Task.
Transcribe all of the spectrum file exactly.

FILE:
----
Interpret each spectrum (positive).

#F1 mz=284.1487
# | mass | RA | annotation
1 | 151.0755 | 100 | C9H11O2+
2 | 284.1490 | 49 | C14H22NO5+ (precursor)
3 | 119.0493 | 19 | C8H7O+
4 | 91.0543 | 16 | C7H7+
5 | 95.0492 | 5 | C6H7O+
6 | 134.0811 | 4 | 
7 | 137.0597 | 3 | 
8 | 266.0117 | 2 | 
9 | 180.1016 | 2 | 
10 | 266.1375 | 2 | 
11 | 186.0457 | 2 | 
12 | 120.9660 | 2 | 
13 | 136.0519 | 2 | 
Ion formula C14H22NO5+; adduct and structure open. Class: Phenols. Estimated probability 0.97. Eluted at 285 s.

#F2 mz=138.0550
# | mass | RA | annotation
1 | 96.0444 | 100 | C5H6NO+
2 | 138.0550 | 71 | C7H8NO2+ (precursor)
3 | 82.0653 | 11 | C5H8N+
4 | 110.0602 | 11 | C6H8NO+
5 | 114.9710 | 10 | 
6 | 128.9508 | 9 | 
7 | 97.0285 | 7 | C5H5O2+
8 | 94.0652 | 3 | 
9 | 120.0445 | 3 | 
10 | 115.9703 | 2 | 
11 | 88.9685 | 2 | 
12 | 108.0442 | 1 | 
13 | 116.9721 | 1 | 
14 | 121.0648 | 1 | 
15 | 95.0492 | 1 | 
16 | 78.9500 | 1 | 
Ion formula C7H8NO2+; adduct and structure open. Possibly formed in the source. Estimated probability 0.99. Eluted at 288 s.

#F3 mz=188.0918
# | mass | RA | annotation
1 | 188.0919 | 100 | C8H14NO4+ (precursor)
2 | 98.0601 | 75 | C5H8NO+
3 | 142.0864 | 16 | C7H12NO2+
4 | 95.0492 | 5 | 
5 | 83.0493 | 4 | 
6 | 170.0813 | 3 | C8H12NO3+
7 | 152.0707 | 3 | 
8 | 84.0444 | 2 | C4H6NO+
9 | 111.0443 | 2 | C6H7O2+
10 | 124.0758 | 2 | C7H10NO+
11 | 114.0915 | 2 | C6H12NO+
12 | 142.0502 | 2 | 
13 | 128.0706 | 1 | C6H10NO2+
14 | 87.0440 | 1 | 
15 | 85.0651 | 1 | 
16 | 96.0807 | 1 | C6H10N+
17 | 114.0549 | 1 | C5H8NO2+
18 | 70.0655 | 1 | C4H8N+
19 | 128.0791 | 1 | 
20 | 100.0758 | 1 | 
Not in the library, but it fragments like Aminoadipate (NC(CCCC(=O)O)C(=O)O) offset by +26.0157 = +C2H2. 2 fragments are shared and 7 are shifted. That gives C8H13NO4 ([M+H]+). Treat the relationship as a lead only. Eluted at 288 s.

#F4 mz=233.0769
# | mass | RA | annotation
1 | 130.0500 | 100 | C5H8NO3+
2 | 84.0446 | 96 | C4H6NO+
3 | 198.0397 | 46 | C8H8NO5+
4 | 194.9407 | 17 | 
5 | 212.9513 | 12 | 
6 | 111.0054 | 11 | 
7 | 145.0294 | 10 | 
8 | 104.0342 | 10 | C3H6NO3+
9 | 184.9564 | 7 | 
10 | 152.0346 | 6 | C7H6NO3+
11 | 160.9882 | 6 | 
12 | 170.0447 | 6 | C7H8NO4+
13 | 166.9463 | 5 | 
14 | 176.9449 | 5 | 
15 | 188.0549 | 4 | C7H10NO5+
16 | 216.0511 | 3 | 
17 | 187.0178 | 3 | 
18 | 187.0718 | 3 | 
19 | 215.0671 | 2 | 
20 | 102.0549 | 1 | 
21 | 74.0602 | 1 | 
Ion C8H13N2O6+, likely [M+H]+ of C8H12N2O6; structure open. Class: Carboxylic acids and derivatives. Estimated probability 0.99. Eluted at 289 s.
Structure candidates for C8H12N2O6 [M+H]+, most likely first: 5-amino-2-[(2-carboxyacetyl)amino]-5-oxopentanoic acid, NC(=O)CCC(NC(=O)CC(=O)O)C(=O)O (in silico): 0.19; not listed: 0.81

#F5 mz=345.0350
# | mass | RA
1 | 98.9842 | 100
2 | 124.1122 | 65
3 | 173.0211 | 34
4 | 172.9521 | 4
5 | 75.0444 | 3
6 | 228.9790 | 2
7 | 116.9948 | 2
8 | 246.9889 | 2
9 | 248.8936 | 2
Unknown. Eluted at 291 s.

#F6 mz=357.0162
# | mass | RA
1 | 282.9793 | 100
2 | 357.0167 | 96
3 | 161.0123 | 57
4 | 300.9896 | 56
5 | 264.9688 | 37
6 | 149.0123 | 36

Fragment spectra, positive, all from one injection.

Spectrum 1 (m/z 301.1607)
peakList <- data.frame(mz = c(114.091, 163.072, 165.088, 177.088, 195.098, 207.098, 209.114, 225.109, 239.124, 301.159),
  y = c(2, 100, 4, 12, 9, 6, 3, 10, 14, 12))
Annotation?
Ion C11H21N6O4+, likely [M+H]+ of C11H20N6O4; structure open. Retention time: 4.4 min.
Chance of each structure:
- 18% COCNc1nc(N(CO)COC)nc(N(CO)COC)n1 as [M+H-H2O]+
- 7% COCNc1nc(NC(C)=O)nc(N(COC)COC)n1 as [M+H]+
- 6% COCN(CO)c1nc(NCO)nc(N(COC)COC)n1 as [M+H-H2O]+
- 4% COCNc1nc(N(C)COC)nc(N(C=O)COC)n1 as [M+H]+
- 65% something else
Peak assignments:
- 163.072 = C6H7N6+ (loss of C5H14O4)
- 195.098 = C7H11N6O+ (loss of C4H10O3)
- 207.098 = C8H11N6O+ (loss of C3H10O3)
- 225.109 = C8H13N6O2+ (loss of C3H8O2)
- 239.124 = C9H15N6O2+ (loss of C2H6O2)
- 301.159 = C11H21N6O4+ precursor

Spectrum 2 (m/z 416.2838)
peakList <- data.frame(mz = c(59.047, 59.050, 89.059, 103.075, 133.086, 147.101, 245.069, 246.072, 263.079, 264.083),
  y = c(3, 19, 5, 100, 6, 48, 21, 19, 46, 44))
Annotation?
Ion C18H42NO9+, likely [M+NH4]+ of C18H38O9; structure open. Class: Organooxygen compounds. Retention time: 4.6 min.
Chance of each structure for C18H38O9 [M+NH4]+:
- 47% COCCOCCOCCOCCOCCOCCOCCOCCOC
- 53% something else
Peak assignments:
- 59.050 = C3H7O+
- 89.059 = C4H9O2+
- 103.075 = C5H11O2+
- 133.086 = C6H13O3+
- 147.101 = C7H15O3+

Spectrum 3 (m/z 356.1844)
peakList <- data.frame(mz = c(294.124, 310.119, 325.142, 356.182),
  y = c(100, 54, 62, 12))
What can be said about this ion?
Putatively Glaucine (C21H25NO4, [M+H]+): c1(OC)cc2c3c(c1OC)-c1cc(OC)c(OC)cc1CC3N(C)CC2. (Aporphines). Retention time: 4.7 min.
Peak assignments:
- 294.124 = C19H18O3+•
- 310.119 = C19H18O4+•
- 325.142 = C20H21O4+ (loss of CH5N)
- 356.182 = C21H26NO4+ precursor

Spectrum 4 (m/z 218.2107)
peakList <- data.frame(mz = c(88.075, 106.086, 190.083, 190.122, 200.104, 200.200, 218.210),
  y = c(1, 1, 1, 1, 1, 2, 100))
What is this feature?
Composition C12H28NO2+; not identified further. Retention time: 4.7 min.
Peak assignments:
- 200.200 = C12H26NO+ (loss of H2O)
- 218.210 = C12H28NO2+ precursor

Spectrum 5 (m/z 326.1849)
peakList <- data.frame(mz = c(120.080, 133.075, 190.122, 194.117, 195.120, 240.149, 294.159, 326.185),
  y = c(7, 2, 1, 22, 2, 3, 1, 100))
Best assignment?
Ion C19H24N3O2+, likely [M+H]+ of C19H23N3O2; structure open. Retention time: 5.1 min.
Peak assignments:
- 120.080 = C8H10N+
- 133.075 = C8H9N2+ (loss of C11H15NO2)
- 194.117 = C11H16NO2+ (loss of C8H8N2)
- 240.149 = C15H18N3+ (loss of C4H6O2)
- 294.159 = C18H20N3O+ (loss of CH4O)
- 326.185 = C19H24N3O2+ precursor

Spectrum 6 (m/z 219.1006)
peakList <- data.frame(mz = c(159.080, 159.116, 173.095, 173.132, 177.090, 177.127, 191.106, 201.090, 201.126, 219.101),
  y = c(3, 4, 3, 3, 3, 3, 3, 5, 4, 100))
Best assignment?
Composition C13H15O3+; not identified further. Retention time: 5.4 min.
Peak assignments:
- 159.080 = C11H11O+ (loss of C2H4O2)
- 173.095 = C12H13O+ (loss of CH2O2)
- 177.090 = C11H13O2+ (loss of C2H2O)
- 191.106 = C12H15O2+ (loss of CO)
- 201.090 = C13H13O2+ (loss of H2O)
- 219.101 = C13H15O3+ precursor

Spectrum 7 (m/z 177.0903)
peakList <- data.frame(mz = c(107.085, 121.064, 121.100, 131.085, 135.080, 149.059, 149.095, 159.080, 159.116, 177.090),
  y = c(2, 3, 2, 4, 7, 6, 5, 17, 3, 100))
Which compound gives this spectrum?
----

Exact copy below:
Interpret each spectrum (positive).

#F1 mz=284.1487
# | mass | RA | annotation
1 | 151.0755 | 100 | C9H11O2+
2 | 284.1490 | 49 | C14H22NO5+ (precursor)
3 | 119.0493 | 19 | C8H7O+
4 | 91.0543 | 16 | C7H7+
5 | 95.0492 | 5 | C6H7O+
6 | 134.0811 | 4 | 
7 | 137.0597 | 3 | 
8 | 266.0117 | 2 | 
9 | 180.1016 | 2 | 
10 | 266.1375 | 2 | 
11 | 186.0457 | 2 | 
12 | 120.9660 | 2 | 
13 | 136.0519 | 2 | 
Ion formula C14H22NO5+; adduct and structure open. Class: Phenols. Estimated probability 0.97. Eluted at 285 s.

#F2 mz=138.0550
# | mass | RA | annotation
1 | 96.0444 | 100 | C5H6NO+
2 | 138.0550 | 71 | C7H8NO2+ (precursor)
3 | 82.0653 | 11 | C5H8N+
4 | 110.0602 | 11 | C6H8NO+
5 | 114.9710 | 10 | 
6 | 128.9508 | 9 | 
7 | 97.0285 | 7 | C5H5O2+
8 | 94.0652 | 3 | 
9 | 120.0445 | 3 | 
10 | 115.9703 | 2 | 
11 | 88.9685 | 2 | 
12 | 108.0442 | 1 | 
13 | 116.9721 | 1 | 
14 | 121.0648 | 1 | 
15 | 95.0492 | 1 | 
16 | 78.9500 | 1 | 
Ion formula C7H8NO2+; adduct and structure open. Possibly formed in the source. Estimated probability 0.99. Eluted at 288 s.

#F3 mz=188.0918
# | mass | RA | annotation
1 | 188.0919 | 100 | C8H14NO4+ (precursor)
2 | 98.0601 | 75 | C5H8NO+
3 | 142.0864 | 16 | C7H12NO2+
4 | 95.0492 | 5 | 
5 | 83.0493 | 4 | 
6 | 170.0813 | 3 | C8H12NO3+
7 | 152.0707 | 3 | 
8 | 84.0444 | 2 | C4H6NO+
9 | 111.0443 | 2 | C6H7O2+
10 | 124.0758 | 2 | C7H10NO+
11 | 114.0915 | 2 | C6H12NO+
12 | 142.0502 | 2 | 
13 | 128.0706 | 1 | C6H10NO2+
14 | 87.0440 | 1 | 
15 | 85.0651 | 1 | 
16 | 96.0807 | 1 | C6H10N+
17 | 114.0549 | 1 | C5H8NO2+
18 | 70.0655 | 1 | C4H8N+
19 | 128.0791 | 1 | 
20 | 100.0758 | 1 | 
Not in the library, but it fragments like Aminoadipate (NC(CCCC(=O)O)C(=O)O) offset by +26.0157 = +C2H2. 2 fragments are shared and 7 are shifted. That gives C8H13NO4 ([M+H]+). Treat the relationship as a lead only. Eluted at 288 s.

#F4 mz=233.0769
# | mass | RA | annotation
1 | 130.0500 | 100 | C5H8NO3+
2 | 84.0446 | 96 | C4H6NO+
3 | 198.0397 | 46 | C8H8NO5+
4 | 194.9407 | 17 | 
5 | 212.9513 | 12 | 
6 | 111.0054 | 11 | 
7 | 145.0294 | 10 | 
8 | 104.0342 | 10 | C3H6NO3+
9 | 184.9564 | 7 | 
10 | 152.0346 | 6 | C7H6NO3+
11 | 160.9882 | 6 | 
12 | 170.0447 | 6 | C7H8NO4+
13 | 166.9463 | 5 | 
14 | 176.9449 | 5 | 
15 | 188.0549 | 4 | C7H10NO5+
16 | 216.0511 | 3 | 
17 | 187.0178 | 3 | 
18 | 187.0718 | 3 | 
19 | 215.0671 | 2 | 
20 | 102.0549 | 1 | 
21 | 74.0602 | 1 | 
Ion C8H13N2O6+, likely [M+H]+ of C8H12N2O6; structure open. Class: Carboxylic acids and derivatives. Estimated probability 0.99. Eluted at 289 s.
Structure candidates for C8H12N2O6 [M+H]+, most likely first: 5-amino-2-[(2-carboxyacetyl)amino]-5-oxopentanoic acid, NC(=O)CCC(NC(=O)CC(=O)O)C(=O)O (in silico): 0.19; not listed: 0.81

#F5 mz=345.0350
# | mass | RA
1 | 98.9842 | 100
2 | 124.1122 | 65
3 | 173.0211 | 34
4 | 172.9521 | 4
5 | 75.0444 | 3
6 | 228.9790 | 2
7 | 116.9948 | 2
8 | 246.9889 | 2
9 | 248.8936 | 2
Unknown. Eluted at 291 s.

#F6 mz=357.0162
# | mass | RA
1 | 282.9793 | 100
2 | 357.0167 | 96
3 | 161.0123 | 57
4 | 300.9896 | 56
5 | 264.9688 | 37
6 | 149.0123 | 36

Fragment spectra, positive, all from one injection.

Spectrum 1 (m/z 301.1607)
peakList <- data.frame(mz = c(114.091, 163.072, 165.088, 177.088, 195.098, 207.098, 209.114, 225.109, 239.124, 301.159),
  y = c(2, 100, 4, 12, 9, 6, 3, 10, 14, 12))
Annotation?
Ion C11H21N6O4+, likely [M+H]+ of C11H20N6O4; structure open. Retention time: 4.4 min.
Chance of each structure:
- 18% COCNc1nc(N(CO)COC)nc(N(CO)COC)n1 as [M+H-H2O]+
- 7% COCNc1nc(NC(C)=O)nc(N(COC)COC)n1 as [M+H]+
- 6% COCN(CO)c1nc(NCO)nc(N(COC)COC)n1 as [M+H-H2O]+
- 4% COCNc1nc(N(C)COC)nc(N(C=O)COC)n1 as [M+H]+
- 65% something else
Peak assignments:
- 163.072 = C6H7N6+ (loss of C5H14O4)
- 195.098 = C7H11N6O+ (loss of C4H10O3)
- 207.098 = C8H11N6O+ (loss of C3H10O3)
- 225.109 = C8H13N6O2+ (loss of C3H8O2)
- 239.124 = C9H15N6O2+ (loss of C2H6O2)
- 301.159 = C11H21N6O4+ precursor

Spectrum 2 (m/z 416.2838)
peakList <- data.frame(mz = c(59.047, 59.050, 89.059, 103.075, 133.086, 147.101, 245.069, 246.072, 263.079, 264.083),
  y = c(3, 19, 5, 100, 6, 48, 21, 19, 46, 44))
Annotation?
Ion C18H42NO9+, likely [M+NH4]+ of C18H38O9; structure open. Class: Organooxygen compounds. Retention time: 4.6 min.
Chance of each structure for C18H38O9 [M+NH4]+:
- 47% COCCOCCOCCOCCOCCOCCOCCOCCOC
- 53% something else
Peak assignments:
- 59.050 = C3H7O+
- 89.059 = C4H9O2+
- 103.075 = C5H11O2+
- 133.086 = C6H13O3+
- 147.101 = C7H15O3+

Spectrum 3 (m/z 356.1844)
peakList <- data.frame(mz = c(294.124, 310.119, 325.142, 356.182),
  y = c(100, 54, 62, 12))
What can be said about this ion?
Putatively Glaucine (C21H25NO4, [M+H]+): c1(OC)cc2c3c(c1OC)-c1cc(OC)c(OC)cc1CC3N(C)CC2. (Aporphines). Retention time: 4.7 min.
Peak assignments:
- 294.124 = C19H18O3+•
- 310.119 = C19H18O4+•
- 325.142 = C20H21O4+ (loss of CH5N)
- 356.182 = C21H26NO4+ precursor

Spectrum 4 (m/z 218.2107)
peakList <- data.frame(mz = c(88.075, 106.086, 190.083, 190.122, 200.104, 200.200, 218.210),
  y = c(1, 1, 1, 1, 1, 2, 100))
What is this feature?
Composition C12H28NO2+; not identified further. Retention time: 4.7 min.
Peak assignments:
- 200.200 = C12H26NO+ (loss of H2O)
- 218.210 = C12H28NO2+ precursor

Spectrum 5 (m/z 326.1849)
peakList <- data.frame(mz = c(120.080, 133.075, 190.122, 194.117, 195.120, 240.149, 294.159, 326.185),
  y = c(7, 2, 1, 22, 2, 3, 1, 100))
Best assignment?
Ion C19H24N3O2+, likely [M+H]+ of C19H23N3O2; structure open. Retention time: 5.1 min.
Peak assignments:
- 120.080 = C8H10N+
- 133.075 = C8H9N2+ (loss of C11H15NO2)
- 194.117 = C11H16NO2+ (loss of C8H8N2)
- 240.149 = C15H18N3+ (loss of C4H6O2)
- 294.159 = C18H20N3O+ (loss of CH4O)
- 326.185 = C19H24N3O2+ precursor

Spectrum 6 (m/z 219.1006)
peakList <- data.frame(mz = c(159.080, 159.116, 173.095, 173.132, 177.090, 177.127, 191.106, 201.090, 201.126, 219.101),
  y = c(3, 4, 3, 3, 3, 3, 3, 5, 4, 100))
Best assignment?
Composition C13H15O3+; not identified further. Retention time: 5.4 min.
Peak assignments:
- 159.080 = C11H11O+ (loss of C2H4O2)
- 173.095 = C12H13O+ (loss of CH2O2)
- 177.090 = C11H13O2+ (loss of C2H2O)
- 191.106 = C12H15O2+ (loss of CO)
- 201.090 = C13H13O2+ (loss of H2O)
- 219.101 = C13H15O3+ precursor

Spectrum 7 (m/z 177.0903)
peakList <- data.frame(mz = c(107.085, 121.064, 121.100, 131.085, 135.080, 149.059, 149.095, 159.080, 159.116, 177.090),
  y = c(2, 3, 2, 4, 7, 6, 5, 17, 3, 100))
Which compound gives this spectrum?